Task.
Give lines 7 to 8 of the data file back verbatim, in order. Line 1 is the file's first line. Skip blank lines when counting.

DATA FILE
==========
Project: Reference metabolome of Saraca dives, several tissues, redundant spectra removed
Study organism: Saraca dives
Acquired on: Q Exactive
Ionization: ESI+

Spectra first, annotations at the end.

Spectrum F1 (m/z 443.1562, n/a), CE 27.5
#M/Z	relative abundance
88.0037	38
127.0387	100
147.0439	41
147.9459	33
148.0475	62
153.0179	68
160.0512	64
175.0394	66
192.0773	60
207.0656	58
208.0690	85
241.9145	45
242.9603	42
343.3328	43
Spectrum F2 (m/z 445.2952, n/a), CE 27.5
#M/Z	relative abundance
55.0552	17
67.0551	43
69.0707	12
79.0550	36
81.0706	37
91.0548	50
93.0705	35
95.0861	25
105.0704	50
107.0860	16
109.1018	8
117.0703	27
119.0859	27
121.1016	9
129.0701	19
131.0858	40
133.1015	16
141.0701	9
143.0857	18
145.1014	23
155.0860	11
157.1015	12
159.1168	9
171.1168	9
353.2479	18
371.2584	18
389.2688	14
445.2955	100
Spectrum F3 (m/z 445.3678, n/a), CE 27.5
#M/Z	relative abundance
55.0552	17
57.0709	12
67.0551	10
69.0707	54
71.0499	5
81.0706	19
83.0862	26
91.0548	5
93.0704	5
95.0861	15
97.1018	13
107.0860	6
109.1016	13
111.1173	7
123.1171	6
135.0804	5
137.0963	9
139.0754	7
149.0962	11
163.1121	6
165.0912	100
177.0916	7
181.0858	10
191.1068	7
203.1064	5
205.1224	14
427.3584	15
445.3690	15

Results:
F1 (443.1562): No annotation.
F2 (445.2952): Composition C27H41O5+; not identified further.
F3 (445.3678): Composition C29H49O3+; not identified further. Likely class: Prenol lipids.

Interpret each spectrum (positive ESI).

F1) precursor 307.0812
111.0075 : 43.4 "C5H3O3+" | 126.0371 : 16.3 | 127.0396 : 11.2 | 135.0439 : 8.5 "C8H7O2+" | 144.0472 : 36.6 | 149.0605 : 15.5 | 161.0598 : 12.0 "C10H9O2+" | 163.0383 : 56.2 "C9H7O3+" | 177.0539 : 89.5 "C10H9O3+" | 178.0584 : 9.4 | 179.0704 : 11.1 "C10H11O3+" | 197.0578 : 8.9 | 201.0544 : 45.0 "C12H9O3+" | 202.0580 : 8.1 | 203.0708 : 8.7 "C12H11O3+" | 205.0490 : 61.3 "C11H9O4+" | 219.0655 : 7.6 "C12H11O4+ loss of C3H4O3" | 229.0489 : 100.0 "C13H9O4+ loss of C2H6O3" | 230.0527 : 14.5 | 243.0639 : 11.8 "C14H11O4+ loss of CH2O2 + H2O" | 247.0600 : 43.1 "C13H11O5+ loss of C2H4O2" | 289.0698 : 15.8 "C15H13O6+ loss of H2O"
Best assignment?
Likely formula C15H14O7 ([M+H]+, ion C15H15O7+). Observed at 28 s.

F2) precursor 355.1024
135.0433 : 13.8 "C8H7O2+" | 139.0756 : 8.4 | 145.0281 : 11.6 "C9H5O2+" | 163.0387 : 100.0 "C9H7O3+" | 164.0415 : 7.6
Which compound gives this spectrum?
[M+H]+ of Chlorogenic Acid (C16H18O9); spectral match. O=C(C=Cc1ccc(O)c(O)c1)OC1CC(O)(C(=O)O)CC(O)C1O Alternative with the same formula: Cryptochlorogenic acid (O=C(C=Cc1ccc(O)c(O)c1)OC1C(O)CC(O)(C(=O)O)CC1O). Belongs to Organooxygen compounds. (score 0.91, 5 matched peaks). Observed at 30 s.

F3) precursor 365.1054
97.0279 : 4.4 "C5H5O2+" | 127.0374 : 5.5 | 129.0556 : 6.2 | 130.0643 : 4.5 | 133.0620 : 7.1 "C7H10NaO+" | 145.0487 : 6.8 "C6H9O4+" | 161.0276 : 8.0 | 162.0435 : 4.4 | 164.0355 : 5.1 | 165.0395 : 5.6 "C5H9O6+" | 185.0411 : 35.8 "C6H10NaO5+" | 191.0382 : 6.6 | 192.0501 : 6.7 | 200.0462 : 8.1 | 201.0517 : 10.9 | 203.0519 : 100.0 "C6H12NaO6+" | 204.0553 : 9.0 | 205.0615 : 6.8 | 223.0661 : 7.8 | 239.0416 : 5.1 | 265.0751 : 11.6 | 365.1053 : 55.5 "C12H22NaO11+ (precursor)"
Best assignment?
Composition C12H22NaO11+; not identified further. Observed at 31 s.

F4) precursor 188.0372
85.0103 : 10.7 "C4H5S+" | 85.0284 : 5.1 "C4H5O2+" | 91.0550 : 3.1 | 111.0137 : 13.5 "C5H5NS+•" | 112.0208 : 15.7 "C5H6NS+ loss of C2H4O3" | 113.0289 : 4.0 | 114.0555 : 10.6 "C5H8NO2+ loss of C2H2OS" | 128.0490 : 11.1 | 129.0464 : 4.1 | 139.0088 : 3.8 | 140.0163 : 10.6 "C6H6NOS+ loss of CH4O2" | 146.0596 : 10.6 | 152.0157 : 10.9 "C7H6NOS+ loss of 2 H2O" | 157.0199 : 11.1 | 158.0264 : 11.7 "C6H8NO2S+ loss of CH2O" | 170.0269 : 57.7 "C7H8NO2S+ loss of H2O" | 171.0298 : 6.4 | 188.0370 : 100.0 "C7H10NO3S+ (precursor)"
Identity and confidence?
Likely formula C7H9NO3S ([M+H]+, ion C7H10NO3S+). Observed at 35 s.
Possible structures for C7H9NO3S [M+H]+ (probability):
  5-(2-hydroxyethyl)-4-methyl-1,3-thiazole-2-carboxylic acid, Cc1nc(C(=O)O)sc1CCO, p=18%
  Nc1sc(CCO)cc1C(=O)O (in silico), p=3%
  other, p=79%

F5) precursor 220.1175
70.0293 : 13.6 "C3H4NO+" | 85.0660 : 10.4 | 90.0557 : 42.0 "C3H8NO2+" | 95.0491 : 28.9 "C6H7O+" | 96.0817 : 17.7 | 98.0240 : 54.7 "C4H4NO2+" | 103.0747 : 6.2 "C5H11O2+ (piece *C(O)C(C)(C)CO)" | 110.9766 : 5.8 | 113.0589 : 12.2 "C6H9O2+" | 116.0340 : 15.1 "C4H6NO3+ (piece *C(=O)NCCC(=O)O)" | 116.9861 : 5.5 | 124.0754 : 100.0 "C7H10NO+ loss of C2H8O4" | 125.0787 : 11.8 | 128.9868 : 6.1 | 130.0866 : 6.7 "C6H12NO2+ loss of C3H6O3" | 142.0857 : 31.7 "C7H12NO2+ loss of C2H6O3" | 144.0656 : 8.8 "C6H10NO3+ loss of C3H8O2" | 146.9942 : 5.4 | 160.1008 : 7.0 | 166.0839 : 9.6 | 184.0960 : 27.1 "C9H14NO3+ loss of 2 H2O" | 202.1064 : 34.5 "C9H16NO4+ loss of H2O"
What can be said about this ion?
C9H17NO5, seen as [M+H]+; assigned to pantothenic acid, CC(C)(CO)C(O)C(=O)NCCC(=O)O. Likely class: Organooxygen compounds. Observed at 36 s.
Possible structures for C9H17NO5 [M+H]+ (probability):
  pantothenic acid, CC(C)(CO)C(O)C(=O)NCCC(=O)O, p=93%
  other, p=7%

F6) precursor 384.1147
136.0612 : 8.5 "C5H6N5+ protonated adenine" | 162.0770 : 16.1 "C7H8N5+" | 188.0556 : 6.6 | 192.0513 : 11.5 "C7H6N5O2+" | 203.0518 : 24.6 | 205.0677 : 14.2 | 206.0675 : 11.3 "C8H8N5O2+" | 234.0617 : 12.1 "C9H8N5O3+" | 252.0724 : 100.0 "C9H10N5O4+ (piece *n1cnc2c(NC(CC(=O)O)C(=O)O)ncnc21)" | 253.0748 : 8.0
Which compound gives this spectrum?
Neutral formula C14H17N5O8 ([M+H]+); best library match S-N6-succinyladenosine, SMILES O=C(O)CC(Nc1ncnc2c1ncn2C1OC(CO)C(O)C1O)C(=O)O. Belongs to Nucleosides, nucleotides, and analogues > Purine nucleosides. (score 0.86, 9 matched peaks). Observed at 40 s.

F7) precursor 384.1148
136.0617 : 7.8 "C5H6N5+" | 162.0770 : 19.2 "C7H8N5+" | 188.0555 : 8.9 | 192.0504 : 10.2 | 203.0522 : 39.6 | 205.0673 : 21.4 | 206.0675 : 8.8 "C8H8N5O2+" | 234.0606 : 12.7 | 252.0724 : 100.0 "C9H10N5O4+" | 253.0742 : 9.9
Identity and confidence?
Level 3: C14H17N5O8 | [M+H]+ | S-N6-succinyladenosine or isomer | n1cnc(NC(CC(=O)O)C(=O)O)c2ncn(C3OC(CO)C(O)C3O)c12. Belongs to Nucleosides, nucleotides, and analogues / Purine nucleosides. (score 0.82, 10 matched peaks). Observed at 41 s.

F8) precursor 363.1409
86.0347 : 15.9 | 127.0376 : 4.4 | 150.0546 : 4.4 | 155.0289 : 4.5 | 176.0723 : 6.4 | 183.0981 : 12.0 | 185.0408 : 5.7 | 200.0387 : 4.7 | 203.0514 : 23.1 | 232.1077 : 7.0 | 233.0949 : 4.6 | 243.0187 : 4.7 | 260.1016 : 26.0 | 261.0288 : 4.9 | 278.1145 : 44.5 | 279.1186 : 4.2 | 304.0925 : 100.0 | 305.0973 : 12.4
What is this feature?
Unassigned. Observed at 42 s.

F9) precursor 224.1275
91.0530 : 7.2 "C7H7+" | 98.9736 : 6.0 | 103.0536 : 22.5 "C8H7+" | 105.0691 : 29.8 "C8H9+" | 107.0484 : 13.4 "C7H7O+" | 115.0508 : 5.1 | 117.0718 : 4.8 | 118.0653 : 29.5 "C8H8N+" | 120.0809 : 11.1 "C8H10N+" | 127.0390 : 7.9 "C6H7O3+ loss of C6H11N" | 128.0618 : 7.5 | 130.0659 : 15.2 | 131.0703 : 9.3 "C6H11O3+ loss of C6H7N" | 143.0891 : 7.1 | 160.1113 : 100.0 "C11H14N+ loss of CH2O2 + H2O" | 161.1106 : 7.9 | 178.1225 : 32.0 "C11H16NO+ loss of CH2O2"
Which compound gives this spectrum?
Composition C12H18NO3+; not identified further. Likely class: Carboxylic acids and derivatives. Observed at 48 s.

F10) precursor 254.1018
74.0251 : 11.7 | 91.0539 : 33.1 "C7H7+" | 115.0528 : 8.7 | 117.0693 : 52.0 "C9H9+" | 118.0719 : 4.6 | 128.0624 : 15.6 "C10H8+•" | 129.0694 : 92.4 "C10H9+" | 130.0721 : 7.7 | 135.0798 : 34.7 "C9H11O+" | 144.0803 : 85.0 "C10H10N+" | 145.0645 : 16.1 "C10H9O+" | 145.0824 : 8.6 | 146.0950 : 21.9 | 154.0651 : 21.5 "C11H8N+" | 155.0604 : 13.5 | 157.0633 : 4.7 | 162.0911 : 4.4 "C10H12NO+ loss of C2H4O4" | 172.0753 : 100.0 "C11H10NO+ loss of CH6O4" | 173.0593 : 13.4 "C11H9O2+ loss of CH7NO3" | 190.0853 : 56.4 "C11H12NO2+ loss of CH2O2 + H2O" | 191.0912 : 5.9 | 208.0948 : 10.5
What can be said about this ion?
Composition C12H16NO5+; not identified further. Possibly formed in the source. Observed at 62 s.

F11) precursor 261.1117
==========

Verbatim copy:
#M/Z	relative abundance
88.0037	38